|This is the first of several places in the Act at which it is made clear that all political power resides in individual human beings ("natural persons"), not in collectives, i.e., organizations or groups where the identity of an individual may be lost and an individual’s responsibility for his or her actions may be obscured. Hence, only natural persons, as distinguished from corporations, may sponsor an initiative. However, two or more individuals may jointly sponsor an initiative provided that they identify themselves by name. In the remainder of this document, as in the Act, the term "Sponsor" will be used to refer to the individual or individuals who sponsor an initiative. This is also the first of several places in which it is made clear that individuals who will be exercising their political power cannot do so anonymously. Knowledge of the identity of those who sponsor an initiative is both relevant and necessary for an informed decision on the part of the citizens who will be asked to vote on the initiative.|
An initiative shall comprise a Title, a Summary, a Preamble that states the reasons for, and explains why, the initiative is proposed, and the complete text of the initiative.
|An initiative has four parts:
Summary. A brief paragraph summarizing the initiative’s content.
Preamble. A paragraph documenting the reasons for the initiative and its explicit intent.
Text. The entire language of the initiative, which is expected to be consistent with the Title, Summary and Preamble in all respects.
An initiative shall pertain to a matter of public policy relevant to the government jurisdiction to which it is applicable. The Sponsor shall determine the wording of the initiative. The Title and Summary shall be subject to the approval of the Electoral Trust.
|"Matters of public policy" is a broadly inclusive term incorporating policy decisions that may be reflected in a wide variety of documents, such as constitutions, charters, laws, ordinances and resolutions. The governmental jurisdictions covered by this act include federal, state, county and municipal governments or their equivalents (e.g., Parish). An initiative must be applicable to one, and only one, of these levels of government jurisdiction. So, for example, a single initiative could, if enacted, establish law at the state level, affecting every city in that state, if that were the desired intent, rather than have many individual city initiatives. At each governmental level, every law established is applicable in all jurisdictions subordinate to that for which an initiative is written.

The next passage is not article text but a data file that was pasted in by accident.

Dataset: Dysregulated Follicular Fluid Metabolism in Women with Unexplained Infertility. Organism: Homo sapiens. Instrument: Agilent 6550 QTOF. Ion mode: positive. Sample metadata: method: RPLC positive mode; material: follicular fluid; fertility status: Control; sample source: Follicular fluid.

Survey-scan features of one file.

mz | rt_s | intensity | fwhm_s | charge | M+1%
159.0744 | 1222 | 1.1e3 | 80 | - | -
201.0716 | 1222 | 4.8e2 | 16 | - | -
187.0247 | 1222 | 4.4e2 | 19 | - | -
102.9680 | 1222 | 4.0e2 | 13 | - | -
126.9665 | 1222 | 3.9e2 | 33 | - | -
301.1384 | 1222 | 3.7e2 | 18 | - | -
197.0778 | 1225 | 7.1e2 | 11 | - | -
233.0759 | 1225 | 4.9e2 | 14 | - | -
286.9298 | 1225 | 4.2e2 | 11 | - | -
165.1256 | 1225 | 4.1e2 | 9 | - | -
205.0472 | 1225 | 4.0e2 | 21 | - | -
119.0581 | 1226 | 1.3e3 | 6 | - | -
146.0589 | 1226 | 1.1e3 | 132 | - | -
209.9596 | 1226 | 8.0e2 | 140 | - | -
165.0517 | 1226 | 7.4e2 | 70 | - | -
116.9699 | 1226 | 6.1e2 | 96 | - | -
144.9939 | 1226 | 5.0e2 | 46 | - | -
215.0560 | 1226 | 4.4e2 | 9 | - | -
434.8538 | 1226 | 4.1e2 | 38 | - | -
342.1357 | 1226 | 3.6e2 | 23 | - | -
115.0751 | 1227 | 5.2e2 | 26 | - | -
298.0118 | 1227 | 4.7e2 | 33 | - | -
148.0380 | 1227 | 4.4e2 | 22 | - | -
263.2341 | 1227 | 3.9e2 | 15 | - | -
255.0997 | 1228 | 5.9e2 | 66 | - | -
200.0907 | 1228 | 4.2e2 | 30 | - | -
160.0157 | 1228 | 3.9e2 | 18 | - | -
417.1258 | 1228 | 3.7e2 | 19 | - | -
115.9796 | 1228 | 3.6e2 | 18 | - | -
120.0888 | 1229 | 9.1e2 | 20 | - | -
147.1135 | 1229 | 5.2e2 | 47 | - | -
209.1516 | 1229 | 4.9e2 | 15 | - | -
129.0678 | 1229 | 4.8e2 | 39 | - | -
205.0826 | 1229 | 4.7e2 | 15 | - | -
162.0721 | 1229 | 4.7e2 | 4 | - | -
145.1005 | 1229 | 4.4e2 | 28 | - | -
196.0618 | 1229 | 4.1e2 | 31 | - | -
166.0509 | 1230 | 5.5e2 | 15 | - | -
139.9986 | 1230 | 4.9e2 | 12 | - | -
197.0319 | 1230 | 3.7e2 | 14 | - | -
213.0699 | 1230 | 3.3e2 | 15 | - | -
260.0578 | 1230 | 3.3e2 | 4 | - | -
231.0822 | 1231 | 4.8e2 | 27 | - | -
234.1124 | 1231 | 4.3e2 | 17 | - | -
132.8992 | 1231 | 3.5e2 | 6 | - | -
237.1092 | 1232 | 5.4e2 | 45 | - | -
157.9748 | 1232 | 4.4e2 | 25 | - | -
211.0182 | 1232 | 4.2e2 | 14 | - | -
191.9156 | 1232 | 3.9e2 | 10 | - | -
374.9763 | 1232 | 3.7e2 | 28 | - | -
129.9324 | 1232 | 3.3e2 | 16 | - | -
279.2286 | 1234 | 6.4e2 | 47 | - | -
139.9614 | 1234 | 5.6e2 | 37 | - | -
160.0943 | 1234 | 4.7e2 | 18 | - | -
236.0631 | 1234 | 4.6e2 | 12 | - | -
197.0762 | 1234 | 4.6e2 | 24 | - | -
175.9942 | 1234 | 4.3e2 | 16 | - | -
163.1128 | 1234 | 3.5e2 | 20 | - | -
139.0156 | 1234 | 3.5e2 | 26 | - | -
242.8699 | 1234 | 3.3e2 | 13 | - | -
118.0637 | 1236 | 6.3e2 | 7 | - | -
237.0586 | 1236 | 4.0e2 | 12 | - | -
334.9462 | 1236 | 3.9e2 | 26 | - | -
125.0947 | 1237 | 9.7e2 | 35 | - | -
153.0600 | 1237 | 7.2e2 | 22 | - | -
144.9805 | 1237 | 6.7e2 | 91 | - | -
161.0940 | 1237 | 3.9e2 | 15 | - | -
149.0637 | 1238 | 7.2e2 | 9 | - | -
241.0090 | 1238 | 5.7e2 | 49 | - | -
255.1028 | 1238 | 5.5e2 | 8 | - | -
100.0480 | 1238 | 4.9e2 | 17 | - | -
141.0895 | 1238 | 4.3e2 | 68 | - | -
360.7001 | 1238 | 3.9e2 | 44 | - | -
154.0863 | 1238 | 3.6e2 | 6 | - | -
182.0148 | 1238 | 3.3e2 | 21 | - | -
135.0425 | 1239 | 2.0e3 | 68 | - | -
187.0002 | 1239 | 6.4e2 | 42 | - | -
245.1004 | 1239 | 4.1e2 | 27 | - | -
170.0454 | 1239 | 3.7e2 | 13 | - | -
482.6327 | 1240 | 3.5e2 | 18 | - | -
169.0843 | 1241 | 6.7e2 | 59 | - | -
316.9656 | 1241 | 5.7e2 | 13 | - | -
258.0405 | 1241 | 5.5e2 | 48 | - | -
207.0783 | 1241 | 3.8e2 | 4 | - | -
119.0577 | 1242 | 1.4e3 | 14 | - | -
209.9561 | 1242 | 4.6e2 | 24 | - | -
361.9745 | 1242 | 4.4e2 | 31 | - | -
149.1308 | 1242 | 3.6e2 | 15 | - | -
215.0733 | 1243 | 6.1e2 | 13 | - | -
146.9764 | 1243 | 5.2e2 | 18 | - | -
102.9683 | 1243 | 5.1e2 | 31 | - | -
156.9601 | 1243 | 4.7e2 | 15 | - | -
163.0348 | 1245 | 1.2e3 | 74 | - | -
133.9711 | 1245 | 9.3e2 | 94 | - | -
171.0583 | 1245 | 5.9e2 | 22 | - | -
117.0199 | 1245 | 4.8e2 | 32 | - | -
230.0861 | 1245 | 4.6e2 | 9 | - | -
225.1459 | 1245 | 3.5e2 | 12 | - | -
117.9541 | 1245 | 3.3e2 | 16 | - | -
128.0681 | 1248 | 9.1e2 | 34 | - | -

Before an initiative can be accepted to begin the qualifying process, the Electoral Trust must approve the Title and Summary submitted by the Sponsor to ensure that the Title and Summary accurately reflect and describe the initiative in its entirety. The Electoral Trust, at its sole discretion, may determine that either the Title or Summary, or both, do not accurately reflect the content of the initiative, but it has no power to change either the Title or Summary. In this case, the Sponsor will have the opportunity to revise and resubmit the initiative, multiple times, if necessary. If differences between the Sponsor and the Electoral Trust are not reconciled by negotiation, the Sponsor may sue to require the Electoral Trust to fulfill its ministerial responsibility to approve the Sponsor’s Title or Summary. In that event the court can, among other possibilities, specify the wording of the Title and Summary.
The entire reason for this point of control is to enforce the principle that there should be no surprises cloaked in a profusion of words while voters are enticed by innocuous language in an attractive but misleading Title or Summary. [MORE]
An initiative shall address one subject only, but may include related or mutually dependent parts.
|E. Word Limit.
An initiative shall contain no more than five thousand words, exclusive of the Title, Preamble, Summary, References, Definitions, and language that quotes existing law.
|The 5,000-word limitation is intended to preclude unnecessarily long measures that offer opportunities for sponsors to cloak legal or technical language that they do not wish to bring to the attention of the voters. It is not an unreasonable limit. The Democracy Act itself, which might be considered the Mother of All Initiatives, is expressed in less than 3,200 words. [MORE]|
Following approval of the Title and Summary by the Electoral Trust, an initiative may qualify for election in the relevant government jurisdiction by any one of the following methods: